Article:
>> in
>> an unknown intelligent agent.
>>
>>> Here is my last question: in what ways does it matter that the cell
>> arose
>>> by a sequence of "accidents"? I believe that it does matter. I hear
>>> people saying things like, "since the cell arose by accident, and
>>> different species of cells likewise, then we expect blah, blah, blah."
>>>
>>> What if we believed the cell did not arise by a sequence of "accidents"?
>>> Then we might say, "since the cell did not arise only by accident, and
>>> likewise the species of cells, then we expect to find blah, blah, blah."
>>>
>>> Your task, should you accept it, is to fill in the "blah, blah, blahs."
>> I
>>> suspect, frankly, that the two series of blahs are not going to be
>>> especially different. In the one case, because randomness and vast
>>> uncertainty can do almost anything if evolution is true, and in the
>> second
>>> because we don't really know what this non-accidental aspect can do and
>>> would do. Hence, almost all the blah, blah, blahs are ad hoc. That's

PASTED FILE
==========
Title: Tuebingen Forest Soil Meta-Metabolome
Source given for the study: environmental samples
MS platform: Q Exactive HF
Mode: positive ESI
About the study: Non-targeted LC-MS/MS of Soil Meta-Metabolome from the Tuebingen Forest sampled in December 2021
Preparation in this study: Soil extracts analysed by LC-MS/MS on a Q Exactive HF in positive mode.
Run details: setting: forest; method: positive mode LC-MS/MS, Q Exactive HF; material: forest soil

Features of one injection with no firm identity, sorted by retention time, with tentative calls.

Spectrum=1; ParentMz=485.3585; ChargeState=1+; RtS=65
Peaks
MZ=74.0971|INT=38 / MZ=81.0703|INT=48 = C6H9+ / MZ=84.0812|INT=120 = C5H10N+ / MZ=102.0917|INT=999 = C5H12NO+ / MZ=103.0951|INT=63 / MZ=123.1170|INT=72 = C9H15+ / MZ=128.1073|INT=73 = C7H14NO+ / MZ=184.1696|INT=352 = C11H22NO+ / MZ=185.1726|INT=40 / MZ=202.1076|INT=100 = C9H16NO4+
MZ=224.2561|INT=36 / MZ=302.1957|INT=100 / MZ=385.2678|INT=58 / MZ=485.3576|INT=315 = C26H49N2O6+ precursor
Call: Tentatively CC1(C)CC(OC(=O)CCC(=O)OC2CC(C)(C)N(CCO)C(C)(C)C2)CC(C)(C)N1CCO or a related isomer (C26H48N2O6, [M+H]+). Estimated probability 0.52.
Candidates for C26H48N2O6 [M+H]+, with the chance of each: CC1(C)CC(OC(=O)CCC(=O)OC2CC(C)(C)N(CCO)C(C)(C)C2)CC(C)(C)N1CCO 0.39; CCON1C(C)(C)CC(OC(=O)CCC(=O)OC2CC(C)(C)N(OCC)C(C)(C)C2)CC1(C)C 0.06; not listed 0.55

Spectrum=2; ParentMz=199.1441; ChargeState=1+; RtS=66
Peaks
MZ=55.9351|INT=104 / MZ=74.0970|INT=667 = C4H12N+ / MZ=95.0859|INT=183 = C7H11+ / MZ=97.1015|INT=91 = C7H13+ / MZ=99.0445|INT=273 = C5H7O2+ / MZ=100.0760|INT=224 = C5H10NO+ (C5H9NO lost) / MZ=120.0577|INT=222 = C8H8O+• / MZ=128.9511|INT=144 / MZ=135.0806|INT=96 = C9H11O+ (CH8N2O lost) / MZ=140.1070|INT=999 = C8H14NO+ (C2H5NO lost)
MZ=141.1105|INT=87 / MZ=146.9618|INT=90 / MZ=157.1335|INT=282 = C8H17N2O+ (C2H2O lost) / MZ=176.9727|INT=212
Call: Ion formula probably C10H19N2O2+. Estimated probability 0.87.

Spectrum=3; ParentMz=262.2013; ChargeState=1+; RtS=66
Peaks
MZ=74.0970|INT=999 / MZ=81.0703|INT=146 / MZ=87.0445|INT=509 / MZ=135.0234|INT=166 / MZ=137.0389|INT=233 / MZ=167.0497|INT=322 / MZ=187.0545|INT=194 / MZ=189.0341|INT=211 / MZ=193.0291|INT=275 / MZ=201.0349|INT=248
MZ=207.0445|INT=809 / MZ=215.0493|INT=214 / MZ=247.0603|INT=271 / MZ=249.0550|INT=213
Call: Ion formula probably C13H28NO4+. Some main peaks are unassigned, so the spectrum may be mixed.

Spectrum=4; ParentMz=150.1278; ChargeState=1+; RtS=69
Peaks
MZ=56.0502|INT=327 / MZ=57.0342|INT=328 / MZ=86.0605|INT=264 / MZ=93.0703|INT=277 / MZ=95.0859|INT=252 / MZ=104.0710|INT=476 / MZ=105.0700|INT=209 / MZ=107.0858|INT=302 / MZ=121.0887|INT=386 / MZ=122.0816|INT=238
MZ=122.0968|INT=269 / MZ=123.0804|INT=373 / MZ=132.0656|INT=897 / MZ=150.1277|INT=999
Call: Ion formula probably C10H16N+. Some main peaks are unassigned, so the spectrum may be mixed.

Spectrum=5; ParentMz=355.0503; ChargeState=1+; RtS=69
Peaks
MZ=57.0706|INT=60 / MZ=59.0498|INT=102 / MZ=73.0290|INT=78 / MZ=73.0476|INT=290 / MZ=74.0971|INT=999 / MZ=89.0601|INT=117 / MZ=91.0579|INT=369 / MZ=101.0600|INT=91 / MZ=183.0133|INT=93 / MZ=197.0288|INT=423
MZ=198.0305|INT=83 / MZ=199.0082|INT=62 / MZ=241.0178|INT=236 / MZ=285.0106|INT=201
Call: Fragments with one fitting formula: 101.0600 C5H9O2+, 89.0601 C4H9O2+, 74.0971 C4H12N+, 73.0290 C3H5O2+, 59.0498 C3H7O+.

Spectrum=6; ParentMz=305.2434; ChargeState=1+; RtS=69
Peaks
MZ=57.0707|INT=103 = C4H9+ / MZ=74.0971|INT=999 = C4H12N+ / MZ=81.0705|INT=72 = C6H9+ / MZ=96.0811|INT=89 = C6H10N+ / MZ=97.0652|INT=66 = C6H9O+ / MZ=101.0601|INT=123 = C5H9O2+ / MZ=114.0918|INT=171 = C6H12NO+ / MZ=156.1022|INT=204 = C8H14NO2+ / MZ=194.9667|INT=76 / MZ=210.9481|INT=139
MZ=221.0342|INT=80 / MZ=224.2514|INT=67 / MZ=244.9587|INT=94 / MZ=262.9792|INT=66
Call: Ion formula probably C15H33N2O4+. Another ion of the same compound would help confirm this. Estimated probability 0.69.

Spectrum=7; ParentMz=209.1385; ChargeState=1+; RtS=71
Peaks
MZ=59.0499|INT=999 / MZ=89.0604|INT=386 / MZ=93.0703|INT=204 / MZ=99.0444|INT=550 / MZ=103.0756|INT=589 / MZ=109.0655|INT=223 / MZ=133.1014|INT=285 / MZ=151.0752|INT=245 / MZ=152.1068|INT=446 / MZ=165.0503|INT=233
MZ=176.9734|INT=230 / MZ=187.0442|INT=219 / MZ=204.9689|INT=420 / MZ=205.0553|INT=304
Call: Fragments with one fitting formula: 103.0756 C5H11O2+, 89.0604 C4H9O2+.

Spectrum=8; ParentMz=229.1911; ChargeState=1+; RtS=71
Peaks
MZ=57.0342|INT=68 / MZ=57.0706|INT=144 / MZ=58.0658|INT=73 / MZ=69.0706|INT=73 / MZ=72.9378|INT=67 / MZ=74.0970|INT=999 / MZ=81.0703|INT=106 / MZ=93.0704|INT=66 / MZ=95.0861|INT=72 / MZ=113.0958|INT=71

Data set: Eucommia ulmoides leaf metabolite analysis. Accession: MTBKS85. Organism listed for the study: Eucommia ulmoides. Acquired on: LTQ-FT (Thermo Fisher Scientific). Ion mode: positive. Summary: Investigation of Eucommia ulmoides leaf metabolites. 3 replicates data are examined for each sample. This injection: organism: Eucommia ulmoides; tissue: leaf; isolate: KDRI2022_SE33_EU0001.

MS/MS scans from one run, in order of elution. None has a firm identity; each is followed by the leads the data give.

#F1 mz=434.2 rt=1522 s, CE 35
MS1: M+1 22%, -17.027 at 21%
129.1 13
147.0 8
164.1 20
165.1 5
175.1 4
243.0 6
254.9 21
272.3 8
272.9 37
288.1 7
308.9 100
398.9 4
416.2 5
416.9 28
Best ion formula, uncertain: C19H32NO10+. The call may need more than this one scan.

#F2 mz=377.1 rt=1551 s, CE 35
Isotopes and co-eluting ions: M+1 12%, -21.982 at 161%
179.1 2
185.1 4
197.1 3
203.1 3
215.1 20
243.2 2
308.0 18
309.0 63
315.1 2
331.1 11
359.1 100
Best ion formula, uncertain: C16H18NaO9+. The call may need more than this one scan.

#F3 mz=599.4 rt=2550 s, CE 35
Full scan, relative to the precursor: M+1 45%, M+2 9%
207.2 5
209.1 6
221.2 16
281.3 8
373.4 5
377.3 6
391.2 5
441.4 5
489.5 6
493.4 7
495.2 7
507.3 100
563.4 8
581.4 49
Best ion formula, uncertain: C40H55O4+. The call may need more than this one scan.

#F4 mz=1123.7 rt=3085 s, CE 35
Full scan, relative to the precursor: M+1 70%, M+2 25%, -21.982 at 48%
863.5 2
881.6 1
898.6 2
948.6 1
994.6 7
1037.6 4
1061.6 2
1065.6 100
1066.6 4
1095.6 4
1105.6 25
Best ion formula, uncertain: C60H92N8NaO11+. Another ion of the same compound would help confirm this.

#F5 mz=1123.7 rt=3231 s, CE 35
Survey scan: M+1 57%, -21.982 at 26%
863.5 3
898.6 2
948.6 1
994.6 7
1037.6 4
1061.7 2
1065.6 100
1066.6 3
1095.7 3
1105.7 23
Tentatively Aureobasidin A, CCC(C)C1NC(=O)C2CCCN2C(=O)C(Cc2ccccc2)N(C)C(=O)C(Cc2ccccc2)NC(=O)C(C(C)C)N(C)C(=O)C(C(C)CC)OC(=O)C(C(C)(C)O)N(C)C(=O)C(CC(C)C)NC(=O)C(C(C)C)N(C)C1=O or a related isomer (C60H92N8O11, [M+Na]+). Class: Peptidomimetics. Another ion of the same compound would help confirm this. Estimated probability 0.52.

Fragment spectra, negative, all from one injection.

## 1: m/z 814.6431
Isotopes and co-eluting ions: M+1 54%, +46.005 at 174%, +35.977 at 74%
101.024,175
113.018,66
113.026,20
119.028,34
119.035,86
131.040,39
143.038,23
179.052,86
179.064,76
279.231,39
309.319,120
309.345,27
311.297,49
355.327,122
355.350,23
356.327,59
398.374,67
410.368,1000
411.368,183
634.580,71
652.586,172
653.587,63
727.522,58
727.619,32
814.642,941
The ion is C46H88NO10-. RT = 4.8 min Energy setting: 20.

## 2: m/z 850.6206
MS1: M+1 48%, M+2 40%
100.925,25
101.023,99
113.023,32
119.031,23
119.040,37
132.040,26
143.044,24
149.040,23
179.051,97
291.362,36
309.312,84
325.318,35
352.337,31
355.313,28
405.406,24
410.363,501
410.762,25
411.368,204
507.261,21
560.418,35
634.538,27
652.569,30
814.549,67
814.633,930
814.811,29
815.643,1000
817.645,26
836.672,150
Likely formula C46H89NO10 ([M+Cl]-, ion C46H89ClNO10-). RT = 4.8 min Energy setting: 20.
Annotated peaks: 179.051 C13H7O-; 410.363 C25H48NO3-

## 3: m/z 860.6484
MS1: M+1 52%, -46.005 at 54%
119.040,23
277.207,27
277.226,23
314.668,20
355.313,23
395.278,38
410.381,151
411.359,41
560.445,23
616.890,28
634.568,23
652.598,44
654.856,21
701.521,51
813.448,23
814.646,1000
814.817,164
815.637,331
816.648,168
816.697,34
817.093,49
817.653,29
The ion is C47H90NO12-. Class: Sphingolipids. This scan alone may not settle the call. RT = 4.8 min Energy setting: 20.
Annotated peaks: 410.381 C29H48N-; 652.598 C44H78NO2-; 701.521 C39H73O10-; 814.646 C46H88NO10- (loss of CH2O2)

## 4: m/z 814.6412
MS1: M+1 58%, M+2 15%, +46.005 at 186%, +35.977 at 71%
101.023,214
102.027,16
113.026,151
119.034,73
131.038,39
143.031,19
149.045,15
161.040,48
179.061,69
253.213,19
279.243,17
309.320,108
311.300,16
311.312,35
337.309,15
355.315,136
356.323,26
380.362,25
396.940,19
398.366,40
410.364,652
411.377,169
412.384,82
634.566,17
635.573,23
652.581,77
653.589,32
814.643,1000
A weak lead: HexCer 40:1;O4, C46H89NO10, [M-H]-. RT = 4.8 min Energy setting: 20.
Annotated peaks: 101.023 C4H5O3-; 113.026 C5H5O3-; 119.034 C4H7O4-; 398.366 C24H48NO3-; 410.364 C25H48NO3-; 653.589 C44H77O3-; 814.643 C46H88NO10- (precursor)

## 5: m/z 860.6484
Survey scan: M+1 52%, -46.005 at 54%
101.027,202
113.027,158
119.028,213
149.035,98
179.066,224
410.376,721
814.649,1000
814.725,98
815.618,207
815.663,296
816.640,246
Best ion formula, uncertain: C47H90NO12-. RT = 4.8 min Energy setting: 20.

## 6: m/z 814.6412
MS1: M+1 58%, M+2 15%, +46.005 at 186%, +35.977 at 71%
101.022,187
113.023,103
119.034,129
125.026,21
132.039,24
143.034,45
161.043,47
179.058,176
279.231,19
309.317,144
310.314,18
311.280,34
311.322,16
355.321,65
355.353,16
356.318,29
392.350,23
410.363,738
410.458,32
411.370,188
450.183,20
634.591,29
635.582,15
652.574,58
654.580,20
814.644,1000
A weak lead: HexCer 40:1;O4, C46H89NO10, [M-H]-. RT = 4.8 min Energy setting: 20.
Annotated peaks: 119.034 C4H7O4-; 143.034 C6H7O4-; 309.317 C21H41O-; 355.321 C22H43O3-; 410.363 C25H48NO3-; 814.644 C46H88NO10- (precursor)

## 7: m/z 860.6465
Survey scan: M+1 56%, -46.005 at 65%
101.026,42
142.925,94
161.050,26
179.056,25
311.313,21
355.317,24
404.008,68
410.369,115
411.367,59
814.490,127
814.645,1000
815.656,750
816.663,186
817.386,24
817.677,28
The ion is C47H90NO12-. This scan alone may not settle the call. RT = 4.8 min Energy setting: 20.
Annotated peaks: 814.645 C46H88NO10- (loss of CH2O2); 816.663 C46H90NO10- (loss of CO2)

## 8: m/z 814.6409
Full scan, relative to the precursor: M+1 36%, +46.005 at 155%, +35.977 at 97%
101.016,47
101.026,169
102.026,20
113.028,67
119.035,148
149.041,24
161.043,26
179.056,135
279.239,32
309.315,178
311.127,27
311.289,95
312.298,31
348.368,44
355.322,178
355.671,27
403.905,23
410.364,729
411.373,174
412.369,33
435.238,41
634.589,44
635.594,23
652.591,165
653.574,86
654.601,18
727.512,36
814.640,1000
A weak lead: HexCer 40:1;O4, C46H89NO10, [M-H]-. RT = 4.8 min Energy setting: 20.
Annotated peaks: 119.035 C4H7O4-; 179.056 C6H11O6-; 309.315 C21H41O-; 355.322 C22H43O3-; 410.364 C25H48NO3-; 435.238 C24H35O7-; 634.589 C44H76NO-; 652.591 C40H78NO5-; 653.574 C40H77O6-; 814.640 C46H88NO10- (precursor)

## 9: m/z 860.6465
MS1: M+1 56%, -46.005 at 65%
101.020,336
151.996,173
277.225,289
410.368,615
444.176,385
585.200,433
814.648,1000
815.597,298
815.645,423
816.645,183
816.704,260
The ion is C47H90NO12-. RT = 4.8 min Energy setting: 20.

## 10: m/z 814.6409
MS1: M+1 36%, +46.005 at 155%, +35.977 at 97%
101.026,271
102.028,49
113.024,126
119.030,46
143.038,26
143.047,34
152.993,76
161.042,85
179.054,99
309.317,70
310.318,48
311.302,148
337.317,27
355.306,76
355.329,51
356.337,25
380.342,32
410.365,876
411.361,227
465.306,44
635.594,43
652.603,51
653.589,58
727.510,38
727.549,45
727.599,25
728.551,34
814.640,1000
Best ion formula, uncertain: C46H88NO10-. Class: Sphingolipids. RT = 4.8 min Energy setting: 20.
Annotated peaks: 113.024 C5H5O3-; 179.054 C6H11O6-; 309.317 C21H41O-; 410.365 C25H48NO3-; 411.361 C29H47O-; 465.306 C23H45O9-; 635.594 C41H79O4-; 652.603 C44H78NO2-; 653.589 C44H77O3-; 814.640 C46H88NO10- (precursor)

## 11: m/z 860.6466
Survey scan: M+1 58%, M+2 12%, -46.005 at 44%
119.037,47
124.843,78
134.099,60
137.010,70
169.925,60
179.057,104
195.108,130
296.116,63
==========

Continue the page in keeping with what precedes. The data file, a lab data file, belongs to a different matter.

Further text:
>> my
>>> guess.
>>
>> I'm not sure why this is my task. You're free to speculate. I think the
>> implications are philosophical and theological, not scientific. A lot
>> depends on what you mean by "...only an accident..." If you mean with or
>> without God's providence, then it is directly contrary to any Christian
>> perspective that the world could exist without God. We cannot imagine
>> such
>> a
>> world. If you mean "without a discernible scientific purpose" then that's
>> a
>> very different matter. What scientists imply in evolution with "accident"
>> or
>> "chance" or "randomness" is not at all a mathematical pure randomness or
>> an
>> unconstrained event. Rather it is a set of events (mutations) that are
>> decoupled from the outcome (survival). Or, more accurately, the feedback
>> of
>> the system is on a timescale long compared to the initiating event and
>> consists of differential reproductive success. I don't know how to
>> speculate
>> what might happen if this didn't exist and I don't know what it would add
>> to
>> the discussion.
>>
>> Randy
>>
>>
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Received on Sat May 23 15:38:26 2009